Moreover, bank loans to such industrial units have become non-performing assets for some of the banks.  There is little production in these units, the machine and equipment lie idle, the labour force is idle but gets some payment for not doing any work, the unit cannot be closed down because of our company and labour laws and these units cannot be taken over by better managements. Look at the sick textile or jute mills. The Government does not have the money to revive them and the workers would not like them to be taken over by another management in the private sector, the result, scarce funds remain locked and assets remain idle. Some special package has been announced for the revival of sick textile units but it had very little impact.

In most parts of the world takeover of inefficient units by healthier units is an accepted norm.  It is for this reason that there is no concept of "sick industry" in the economic literature of most countries; the production units are either efficient or inefficient but never sick; the inefficient units, which are unable to improve their efficiency, are generally taken over by the healthier units or are allowed to close down.  This saves the society from wasteful investment and ensures efficient use of scarce resources.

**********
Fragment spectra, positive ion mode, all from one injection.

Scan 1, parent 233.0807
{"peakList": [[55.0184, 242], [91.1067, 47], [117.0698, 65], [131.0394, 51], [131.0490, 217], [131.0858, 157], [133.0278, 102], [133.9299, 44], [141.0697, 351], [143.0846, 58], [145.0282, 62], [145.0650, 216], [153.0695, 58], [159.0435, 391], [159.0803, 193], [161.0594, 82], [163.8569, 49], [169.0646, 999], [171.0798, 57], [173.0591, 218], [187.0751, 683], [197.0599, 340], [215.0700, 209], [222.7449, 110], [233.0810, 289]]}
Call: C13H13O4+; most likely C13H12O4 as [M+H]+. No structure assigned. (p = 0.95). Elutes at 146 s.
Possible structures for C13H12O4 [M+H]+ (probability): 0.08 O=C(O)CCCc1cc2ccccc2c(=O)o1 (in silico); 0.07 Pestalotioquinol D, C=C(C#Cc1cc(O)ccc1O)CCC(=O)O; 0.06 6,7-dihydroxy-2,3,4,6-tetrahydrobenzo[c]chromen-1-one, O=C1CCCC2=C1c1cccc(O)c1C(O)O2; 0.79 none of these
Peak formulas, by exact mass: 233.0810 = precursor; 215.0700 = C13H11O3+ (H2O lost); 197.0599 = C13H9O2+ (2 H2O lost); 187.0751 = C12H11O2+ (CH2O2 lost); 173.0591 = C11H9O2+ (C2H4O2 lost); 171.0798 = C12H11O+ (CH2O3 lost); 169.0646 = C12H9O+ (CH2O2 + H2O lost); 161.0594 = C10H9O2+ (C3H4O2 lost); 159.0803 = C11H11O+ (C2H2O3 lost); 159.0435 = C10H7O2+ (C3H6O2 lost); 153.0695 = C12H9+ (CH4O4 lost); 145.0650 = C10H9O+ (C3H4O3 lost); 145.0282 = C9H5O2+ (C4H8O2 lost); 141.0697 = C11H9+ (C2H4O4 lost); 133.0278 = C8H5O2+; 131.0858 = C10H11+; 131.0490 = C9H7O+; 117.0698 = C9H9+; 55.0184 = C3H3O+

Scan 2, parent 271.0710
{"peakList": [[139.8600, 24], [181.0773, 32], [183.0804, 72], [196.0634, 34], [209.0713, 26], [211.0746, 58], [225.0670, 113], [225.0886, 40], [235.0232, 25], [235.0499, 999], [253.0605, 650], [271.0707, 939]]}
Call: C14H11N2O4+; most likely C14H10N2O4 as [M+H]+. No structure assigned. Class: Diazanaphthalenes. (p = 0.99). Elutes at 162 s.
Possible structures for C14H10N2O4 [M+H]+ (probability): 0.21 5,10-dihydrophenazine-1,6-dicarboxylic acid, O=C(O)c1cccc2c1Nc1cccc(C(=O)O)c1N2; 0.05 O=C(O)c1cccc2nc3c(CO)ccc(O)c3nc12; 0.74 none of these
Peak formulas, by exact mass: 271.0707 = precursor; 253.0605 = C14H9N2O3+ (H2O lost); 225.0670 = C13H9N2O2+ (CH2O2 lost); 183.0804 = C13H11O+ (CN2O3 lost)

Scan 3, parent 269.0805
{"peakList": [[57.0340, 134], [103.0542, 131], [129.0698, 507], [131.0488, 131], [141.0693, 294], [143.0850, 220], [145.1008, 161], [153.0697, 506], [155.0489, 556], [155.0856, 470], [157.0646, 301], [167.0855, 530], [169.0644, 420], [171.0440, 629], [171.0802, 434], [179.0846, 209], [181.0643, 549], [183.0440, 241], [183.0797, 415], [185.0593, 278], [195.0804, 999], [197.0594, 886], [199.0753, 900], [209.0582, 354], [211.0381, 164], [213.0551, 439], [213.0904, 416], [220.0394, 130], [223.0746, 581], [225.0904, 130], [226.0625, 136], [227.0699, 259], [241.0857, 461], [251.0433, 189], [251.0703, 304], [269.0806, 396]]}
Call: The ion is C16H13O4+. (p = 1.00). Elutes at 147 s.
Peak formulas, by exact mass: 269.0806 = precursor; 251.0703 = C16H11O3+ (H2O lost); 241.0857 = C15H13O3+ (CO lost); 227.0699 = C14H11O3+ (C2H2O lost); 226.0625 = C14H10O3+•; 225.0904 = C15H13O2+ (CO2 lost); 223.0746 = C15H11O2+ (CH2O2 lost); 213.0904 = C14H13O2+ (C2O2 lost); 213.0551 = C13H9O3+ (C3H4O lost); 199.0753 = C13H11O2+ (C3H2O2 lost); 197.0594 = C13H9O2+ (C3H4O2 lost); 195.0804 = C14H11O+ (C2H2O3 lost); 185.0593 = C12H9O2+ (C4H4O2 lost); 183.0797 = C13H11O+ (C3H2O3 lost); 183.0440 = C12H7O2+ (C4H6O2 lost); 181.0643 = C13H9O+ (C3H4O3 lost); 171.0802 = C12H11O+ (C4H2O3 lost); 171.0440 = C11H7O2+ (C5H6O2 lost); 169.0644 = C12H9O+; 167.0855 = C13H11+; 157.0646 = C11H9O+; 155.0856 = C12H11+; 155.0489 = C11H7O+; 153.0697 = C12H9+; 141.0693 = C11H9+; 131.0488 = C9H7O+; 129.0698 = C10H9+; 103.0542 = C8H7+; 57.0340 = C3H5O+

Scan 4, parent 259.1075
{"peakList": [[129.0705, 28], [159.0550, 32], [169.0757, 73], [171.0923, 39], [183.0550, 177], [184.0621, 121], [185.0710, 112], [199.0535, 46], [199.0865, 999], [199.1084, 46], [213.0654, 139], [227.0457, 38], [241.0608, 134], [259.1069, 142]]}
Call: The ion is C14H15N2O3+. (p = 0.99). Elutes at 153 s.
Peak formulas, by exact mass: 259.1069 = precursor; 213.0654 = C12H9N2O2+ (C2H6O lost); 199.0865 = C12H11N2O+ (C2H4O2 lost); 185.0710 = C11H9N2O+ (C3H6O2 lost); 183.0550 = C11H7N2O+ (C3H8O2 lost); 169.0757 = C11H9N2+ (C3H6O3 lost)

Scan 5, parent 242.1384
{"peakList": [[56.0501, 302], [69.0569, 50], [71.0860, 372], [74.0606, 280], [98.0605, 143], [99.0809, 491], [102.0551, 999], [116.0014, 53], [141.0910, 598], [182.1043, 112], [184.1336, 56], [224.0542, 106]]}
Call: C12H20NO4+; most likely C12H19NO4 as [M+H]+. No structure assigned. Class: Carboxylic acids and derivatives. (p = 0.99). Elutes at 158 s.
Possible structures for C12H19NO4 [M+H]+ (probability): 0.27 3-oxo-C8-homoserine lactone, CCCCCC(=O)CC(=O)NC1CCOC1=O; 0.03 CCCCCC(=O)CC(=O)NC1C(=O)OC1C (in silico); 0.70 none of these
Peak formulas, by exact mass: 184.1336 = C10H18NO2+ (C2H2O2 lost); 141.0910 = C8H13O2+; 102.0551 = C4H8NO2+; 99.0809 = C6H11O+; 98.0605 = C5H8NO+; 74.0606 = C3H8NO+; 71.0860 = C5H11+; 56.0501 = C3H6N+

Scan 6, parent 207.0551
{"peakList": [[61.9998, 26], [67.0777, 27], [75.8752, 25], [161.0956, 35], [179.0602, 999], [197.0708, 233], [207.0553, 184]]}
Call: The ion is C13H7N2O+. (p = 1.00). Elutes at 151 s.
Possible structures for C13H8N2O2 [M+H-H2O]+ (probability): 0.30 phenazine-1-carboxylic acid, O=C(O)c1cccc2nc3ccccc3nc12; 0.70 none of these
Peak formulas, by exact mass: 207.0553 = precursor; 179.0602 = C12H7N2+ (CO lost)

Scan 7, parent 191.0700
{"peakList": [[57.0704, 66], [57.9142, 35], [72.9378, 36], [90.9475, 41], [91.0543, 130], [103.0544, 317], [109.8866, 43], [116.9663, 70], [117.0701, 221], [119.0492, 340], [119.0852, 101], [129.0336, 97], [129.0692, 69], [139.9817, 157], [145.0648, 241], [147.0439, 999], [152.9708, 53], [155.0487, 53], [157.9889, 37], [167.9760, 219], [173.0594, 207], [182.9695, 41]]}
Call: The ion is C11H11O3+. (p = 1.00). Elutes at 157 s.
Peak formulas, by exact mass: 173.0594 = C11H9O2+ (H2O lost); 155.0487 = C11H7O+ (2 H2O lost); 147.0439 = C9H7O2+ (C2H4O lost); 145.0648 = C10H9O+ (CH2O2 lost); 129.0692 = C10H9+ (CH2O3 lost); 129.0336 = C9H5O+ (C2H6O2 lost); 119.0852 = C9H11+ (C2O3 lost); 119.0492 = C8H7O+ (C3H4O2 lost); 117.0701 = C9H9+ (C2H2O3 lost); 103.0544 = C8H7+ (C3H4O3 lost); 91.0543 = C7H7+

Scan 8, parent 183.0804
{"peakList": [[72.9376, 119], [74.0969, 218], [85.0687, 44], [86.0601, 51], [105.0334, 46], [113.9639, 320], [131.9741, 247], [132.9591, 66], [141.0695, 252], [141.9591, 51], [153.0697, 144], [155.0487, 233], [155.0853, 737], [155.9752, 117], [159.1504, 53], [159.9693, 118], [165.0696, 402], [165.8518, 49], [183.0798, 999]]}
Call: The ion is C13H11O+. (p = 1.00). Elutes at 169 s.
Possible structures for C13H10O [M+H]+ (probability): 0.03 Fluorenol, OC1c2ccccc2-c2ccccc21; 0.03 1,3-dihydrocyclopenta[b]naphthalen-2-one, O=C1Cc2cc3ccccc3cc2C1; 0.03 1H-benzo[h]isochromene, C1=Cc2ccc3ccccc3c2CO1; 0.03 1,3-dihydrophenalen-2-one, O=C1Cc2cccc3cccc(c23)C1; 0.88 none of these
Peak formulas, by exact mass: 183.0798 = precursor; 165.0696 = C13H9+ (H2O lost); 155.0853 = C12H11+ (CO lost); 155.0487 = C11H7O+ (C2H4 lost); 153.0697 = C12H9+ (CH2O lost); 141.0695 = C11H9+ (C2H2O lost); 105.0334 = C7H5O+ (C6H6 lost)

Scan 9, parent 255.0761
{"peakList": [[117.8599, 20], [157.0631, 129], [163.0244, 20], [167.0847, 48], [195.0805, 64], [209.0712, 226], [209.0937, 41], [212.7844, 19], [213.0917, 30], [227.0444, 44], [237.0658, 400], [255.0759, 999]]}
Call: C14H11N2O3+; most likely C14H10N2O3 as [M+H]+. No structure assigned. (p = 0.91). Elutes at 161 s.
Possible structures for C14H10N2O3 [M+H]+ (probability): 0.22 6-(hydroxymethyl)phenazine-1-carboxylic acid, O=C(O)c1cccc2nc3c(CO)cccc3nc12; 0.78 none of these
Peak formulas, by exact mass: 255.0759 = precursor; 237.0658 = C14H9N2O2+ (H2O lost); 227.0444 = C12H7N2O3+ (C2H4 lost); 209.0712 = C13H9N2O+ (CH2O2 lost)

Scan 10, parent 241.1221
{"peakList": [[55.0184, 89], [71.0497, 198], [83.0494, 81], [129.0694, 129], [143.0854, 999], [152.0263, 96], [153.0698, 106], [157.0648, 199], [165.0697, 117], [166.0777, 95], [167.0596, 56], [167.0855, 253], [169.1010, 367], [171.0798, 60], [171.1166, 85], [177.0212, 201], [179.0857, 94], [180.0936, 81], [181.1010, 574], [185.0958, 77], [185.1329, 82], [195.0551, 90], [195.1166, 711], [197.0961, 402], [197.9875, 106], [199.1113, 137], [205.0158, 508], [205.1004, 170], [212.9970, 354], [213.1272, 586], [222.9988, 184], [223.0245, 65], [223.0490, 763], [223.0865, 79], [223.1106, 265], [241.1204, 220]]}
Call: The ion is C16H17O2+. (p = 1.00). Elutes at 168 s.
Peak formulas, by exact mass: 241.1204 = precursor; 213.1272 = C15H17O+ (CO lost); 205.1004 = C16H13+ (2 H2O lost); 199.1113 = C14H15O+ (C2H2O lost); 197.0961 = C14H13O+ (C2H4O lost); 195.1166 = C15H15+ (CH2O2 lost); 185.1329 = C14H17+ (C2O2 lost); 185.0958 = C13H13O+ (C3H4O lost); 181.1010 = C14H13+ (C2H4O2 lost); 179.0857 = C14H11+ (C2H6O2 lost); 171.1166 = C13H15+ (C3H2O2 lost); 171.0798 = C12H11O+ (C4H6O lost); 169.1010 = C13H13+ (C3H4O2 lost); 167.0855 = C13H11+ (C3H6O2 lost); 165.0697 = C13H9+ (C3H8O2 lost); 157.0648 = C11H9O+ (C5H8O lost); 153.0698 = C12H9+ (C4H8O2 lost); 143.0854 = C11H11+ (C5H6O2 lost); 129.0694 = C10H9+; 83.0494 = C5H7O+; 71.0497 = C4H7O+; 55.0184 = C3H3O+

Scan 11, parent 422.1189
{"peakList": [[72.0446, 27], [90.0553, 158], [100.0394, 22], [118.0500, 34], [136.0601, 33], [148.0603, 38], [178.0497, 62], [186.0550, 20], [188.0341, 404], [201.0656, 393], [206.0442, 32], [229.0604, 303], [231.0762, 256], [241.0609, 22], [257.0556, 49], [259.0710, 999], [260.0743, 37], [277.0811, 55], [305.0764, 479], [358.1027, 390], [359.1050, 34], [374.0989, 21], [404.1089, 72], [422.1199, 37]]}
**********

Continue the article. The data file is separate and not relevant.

It is for this reason that from the very beginning of economic reforms both the domestic and foreign investors have been asking for an exit policy, so that if something goes wrong with their investment because of changed investment climate, (changed market scenario etc.) they are able to get out of it with the least loss.

It was hoped that in the absence of an exit policy, the takeover code, which was introduced five years ago, would substitute for an exit policy, which the industrialists have been clamouring for.  It is not that there have been no takeovers in the past.  There have been takeovers in the past, but they are of no significance and have been mainly for the existing profit-earning units and seldom sick units.  And, whatever takeovers have occurred has never been transparent.  It was thought that in the absence of an exit policy the takeover code could be used to nurse the sick units back to health, of course with the change of management. However, the so-called takeover code has miserably failed in tackling the problem of sick industries.